up the materials themselves and move it."
The eye of the storm
Standing on top of the dump, which is
considered to be "capped," one cannot help
but notice the thick litter of broken glass, metal parts
and other debris that indicates that the cap is made
of materials taken from the dump itself. Numerous tests
have proven that the site is contaminated with uranium
and other materials such as arsenic and E.coli.
Nutongla pointed out that the Department
of Energy used the site as a dump, bringing their waste
to the landfill.
"There is any kind of waste imaginable
15 to 20 feet deep below us," Nutongla said, warming
to the subject.
He was interrupted by Reever, who cautioned
all present, including the press, that details regarding
the research must be discounted.
Nutongla countered, asking Reever what
research should be discounted.
"I don't want to participate in
an argument," Reever said. "I have agreed
to sponsor technical discussion of questions you've
asked. The reason I am here is that we have as much
interest as the rest of you to come up with the right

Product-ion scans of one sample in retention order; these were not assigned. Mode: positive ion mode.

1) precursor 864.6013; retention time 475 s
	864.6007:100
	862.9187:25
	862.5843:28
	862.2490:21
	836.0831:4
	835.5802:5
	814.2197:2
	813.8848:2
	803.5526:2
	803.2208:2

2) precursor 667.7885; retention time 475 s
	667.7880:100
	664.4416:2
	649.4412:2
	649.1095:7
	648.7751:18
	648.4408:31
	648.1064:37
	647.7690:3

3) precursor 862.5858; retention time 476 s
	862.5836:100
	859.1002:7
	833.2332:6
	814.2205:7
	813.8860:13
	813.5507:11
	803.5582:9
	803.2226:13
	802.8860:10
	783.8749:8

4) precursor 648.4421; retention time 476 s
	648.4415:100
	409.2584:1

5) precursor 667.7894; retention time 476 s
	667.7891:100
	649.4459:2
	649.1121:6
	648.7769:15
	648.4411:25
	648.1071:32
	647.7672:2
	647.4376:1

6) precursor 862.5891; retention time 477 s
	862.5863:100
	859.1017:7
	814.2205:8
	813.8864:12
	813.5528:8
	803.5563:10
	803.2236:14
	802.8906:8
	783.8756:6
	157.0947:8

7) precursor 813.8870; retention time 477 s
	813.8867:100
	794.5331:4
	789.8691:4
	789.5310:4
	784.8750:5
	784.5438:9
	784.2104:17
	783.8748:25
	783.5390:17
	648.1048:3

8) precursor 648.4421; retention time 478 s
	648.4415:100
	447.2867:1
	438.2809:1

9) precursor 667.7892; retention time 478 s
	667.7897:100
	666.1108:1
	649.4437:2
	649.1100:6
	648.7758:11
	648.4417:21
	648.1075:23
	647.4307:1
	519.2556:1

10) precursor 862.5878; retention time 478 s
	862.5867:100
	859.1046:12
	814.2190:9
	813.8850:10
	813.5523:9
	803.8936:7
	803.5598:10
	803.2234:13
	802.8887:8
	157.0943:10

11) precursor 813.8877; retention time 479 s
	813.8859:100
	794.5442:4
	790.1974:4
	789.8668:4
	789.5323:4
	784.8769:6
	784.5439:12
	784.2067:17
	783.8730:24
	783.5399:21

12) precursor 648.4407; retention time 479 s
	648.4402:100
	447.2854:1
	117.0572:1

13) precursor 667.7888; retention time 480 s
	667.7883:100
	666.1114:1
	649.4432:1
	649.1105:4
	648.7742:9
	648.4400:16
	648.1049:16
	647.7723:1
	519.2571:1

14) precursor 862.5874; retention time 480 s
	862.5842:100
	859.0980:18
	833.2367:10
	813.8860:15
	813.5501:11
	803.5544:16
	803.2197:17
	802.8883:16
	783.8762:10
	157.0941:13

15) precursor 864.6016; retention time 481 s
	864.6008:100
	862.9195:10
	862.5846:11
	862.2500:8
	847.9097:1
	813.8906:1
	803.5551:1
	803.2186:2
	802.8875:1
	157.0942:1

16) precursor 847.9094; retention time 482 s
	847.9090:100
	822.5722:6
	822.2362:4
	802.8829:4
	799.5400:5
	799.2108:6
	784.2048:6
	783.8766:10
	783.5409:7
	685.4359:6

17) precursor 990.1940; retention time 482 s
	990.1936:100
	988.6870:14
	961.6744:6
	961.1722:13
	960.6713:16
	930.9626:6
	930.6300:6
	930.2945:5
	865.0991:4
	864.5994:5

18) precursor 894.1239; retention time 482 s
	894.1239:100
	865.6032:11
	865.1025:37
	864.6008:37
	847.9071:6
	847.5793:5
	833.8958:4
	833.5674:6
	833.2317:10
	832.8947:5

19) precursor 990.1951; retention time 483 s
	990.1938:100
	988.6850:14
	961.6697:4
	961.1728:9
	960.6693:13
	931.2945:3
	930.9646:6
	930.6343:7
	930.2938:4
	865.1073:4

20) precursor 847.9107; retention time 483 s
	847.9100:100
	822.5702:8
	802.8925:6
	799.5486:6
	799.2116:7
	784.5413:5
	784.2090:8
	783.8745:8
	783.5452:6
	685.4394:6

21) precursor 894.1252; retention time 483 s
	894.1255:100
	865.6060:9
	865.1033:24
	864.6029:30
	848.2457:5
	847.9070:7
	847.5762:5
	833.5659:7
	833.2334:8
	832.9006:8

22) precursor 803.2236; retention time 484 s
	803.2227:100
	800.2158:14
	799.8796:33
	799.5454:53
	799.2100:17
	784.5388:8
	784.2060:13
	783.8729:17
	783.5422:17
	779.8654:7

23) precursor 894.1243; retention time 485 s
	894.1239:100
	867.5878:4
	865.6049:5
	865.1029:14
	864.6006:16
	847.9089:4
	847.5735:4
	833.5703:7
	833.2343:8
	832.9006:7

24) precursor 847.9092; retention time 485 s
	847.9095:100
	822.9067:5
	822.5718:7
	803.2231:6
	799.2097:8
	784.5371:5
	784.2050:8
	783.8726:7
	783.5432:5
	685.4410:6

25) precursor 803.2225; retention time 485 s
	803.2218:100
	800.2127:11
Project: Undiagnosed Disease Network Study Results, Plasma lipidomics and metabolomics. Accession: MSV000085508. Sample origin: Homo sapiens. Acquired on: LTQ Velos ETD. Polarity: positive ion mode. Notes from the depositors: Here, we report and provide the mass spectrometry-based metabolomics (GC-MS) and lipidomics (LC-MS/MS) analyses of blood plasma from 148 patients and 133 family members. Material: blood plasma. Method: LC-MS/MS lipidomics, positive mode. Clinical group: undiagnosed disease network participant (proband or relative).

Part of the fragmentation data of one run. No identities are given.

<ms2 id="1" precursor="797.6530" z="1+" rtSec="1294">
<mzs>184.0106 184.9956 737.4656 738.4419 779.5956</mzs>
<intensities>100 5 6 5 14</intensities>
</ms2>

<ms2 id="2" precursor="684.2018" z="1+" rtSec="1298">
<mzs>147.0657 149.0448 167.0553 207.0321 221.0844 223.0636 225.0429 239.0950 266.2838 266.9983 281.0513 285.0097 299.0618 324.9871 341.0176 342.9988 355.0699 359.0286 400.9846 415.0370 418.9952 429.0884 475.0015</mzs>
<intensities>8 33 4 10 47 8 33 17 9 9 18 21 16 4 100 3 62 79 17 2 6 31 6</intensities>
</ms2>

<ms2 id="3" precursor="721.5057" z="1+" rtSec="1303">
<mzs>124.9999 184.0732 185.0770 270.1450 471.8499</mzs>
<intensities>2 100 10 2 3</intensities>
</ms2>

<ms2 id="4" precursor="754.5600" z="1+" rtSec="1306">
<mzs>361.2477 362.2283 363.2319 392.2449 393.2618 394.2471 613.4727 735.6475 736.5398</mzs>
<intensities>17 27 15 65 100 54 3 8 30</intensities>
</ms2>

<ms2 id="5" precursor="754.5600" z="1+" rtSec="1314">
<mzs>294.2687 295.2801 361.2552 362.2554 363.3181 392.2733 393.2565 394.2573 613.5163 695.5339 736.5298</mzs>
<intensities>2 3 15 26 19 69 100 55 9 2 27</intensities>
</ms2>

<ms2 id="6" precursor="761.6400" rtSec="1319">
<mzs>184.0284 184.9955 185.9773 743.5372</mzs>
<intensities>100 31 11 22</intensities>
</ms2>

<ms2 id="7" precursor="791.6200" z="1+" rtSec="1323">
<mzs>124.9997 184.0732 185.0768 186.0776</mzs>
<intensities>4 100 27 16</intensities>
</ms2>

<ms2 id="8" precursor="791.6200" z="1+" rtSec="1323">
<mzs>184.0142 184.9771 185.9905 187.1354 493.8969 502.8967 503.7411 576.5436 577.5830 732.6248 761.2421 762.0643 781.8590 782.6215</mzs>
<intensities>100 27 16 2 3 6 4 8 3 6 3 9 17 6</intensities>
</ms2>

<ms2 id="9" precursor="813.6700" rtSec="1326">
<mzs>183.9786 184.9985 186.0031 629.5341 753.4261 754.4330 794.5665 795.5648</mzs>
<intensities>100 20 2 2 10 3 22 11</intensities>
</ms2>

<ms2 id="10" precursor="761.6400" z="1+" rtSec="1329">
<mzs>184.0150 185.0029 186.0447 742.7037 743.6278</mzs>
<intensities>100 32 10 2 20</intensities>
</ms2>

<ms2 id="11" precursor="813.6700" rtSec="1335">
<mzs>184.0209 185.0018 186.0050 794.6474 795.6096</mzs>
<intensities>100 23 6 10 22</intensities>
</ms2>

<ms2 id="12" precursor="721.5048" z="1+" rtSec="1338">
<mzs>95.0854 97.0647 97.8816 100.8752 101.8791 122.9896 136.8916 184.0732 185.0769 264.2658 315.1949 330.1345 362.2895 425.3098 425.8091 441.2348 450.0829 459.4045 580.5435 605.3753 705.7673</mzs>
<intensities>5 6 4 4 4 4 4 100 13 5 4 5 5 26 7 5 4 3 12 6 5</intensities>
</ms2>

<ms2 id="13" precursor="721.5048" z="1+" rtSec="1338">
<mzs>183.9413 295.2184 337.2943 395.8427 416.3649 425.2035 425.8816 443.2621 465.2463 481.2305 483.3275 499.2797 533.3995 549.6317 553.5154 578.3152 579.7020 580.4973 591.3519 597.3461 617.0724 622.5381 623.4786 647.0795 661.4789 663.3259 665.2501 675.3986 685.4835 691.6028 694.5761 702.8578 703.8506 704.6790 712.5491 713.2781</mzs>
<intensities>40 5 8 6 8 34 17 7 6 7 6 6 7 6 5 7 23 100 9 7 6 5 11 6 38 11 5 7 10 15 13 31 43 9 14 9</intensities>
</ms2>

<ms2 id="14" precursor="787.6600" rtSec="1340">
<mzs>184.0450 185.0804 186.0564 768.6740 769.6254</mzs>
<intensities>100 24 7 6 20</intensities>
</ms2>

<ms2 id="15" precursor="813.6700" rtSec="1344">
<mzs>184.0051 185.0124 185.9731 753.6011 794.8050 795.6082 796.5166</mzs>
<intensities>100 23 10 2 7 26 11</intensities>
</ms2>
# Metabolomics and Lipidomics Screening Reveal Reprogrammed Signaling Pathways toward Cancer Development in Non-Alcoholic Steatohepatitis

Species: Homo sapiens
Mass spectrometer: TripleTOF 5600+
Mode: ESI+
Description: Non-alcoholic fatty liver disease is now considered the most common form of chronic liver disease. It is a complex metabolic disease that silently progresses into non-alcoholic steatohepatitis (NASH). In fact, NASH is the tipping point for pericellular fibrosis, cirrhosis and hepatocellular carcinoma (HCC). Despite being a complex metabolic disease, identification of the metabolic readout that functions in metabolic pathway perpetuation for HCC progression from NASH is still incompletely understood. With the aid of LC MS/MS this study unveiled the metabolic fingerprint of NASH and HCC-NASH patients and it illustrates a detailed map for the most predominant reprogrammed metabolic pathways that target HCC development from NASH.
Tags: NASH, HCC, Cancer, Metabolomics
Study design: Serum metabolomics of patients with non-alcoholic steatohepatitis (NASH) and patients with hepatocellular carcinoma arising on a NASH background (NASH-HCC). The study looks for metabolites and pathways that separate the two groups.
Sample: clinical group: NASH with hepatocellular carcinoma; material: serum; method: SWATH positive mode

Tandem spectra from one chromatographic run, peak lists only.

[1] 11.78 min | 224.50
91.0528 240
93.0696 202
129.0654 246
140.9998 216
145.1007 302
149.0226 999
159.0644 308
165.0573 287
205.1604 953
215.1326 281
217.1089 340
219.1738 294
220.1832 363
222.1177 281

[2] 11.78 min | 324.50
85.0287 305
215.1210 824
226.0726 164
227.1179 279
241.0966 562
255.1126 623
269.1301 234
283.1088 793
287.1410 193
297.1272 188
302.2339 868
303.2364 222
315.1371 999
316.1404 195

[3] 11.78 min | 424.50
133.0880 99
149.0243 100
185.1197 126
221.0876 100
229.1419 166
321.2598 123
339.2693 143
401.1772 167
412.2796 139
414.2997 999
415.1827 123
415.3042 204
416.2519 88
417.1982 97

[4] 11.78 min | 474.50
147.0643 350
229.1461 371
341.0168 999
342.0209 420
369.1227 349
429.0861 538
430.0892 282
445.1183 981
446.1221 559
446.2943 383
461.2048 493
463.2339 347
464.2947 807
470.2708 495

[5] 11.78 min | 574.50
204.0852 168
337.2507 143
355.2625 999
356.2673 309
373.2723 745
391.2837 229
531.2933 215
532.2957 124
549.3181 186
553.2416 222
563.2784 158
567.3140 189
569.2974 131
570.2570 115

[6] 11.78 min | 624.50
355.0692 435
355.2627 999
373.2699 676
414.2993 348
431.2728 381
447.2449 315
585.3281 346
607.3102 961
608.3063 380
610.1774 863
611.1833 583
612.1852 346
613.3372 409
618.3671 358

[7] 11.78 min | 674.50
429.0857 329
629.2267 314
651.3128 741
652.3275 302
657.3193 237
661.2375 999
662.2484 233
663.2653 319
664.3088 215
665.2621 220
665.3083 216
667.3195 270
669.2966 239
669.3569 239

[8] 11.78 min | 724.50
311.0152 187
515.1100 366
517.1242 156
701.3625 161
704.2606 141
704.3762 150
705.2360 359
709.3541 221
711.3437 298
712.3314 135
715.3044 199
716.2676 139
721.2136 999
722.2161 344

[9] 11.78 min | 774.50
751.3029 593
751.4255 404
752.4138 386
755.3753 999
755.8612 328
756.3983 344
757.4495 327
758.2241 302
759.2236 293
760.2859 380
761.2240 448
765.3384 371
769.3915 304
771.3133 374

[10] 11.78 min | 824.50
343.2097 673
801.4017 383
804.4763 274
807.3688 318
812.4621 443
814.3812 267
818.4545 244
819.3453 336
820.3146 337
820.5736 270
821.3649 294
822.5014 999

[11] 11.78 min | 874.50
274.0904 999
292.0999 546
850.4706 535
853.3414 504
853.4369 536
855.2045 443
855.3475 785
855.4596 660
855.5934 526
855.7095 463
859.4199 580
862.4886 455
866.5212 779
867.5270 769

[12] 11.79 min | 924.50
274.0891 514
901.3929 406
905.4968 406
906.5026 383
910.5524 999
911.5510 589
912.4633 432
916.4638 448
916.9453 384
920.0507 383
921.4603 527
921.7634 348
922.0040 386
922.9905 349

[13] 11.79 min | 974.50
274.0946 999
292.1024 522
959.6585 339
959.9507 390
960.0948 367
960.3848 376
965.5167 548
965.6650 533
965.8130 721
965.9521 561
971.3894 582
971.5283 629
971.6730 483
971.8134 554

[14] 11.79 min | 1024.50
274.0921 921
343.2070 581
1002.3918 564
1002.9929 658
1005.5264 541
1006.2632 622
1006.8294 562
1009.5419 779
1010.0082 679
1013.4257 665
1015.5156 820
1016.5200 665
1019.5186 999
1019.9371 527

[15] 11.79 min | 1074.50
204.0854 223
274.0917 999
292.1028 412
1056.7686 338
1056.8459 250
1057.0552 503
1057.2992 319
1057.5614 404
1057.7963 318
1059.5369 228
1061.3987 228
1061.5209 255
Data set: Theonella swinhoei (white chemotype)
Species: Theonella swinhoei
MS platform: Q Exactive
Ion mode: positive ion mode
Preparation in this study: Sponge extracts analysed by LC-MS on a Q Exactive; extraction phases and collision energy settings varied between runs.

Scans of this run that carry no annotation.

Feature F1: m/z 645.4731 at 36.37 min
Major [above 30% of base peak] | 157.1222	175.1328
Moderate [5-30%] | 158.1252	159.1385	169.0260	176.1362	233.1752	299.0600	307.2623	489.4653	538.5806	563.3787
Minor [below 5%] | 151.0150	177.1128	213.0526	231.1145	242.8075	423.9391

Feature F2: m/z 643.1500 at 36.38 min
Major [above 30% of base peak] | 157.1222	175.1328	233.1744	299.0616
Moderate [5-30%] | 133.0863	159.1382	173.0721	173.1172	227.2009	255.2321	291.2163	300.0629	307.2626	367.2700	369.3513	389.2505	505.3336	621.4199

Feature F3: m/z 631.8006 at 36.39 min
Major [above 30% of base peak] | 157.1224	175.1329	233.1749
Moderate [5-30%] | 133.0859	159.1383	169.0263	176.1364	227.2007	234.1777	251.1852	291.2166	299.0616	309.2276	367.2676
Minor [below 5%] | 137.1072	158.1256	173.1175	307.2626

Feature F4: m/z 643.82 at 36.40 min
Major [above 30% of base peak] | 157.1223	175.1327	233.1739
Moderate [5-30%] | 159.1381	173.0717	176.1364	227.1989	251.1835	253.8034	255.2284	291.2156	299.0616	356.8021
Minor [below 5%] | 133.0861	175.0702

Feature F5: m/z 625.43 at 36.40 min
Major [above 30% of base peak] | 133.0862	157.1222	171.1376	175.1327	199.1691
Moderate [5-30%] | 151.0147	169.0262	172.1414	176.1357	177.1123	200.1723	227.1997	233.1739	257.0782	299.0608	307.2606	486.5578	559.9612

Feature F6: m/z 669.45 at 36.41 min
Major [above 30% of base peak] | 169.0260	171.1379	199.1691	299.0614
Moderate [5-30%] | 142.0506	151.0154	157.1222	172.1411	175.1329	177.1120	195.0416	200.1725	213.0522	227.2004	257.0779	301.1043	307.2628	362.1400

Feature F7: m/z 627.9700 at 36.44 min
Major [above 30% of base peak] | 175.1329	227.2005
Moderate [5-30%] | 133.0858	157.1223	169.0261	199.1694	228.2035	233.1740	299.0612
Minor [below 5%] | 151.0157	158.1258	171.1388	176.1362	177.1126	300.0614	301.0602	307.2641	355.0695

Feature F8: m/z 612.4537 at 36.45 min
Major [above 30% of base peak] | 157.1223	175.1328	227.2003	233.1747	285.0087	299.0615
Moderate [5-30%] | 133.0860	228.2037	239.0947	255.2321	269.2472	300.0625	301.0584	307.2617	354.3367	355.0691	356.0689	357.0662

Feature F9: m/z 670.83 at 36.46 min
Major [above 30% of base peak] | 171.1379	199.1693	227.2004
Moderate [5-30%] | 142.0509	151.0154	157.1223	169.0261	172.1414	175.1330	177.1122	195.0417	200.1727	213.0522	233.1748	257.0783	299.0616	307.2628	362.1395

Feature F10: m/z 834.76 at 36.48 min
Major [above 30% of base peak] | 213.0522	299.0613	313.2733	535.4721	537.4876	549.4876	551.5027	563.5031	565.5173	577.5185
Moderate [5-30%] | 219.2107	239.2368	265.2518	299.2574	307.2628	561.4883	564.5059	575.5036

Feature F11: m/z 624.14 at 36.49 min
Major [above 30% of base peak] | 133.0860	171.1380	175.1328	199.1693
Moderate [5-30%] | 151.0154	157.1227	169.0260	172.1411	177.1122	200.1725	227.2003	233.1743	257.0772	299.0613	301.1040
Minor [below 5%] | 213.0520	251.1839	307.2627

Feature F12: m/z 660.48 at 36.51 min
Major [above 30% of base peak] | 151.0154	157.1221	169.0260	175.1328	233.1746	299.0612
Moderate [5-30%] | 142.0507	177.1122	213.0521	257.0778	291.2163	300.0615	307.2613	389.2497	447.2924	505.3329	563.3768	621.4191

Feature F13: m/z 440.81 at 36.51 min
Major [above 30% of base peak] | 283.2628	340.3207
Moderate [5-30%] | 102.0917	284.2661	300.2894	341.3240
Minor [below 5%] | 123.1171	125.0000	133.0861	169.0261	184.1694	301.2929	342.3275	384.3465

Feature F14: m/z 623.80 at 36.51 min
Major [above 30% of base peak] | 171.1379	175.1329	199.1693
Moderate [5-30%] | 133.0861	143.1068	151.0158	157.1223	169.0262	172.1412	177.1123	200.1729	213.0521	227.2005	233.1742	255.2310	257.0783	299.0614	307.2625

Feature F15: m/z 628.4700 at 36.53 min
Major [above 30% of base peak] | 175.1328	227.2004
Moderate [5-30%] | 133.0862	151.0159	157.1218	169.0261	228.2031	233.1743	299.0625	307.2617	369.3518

answers. We have a difference of opinion on the scientific
evidence. It will depend on the USGS (United States
Geological Survey) scientific process.
"We were all surprised last September
when the USGS said it could not release its information
to the public," Reever continued. "The USGS
can't release its information until January, and we
want to make sure people can stand behind the results."
"You have mischaracterized this
issue by stating that there is not a problem here,"
"I've withdrawn those statements,
and apologized to the Navajo and Hopi people. I made
a mistake. I apologized," said Reever
Later, Nutongla pointed out that an
apology did not change the fact that Reever's report
had been circulated in Washington.
Lillie Lane with the Navajo Nation's
Environmental Protection Agency challenged Reever's
statement regarding the USGS.
"You say you will rely on the USGS?
They have switched their position on whether the uranium
is naturally occurring or man-made several times,"
Lane pointed out.
"We are not relying solely on the
USGS," Reever responded.
Nutongla said that there are already
expert opinions in support that an imminent threat exists,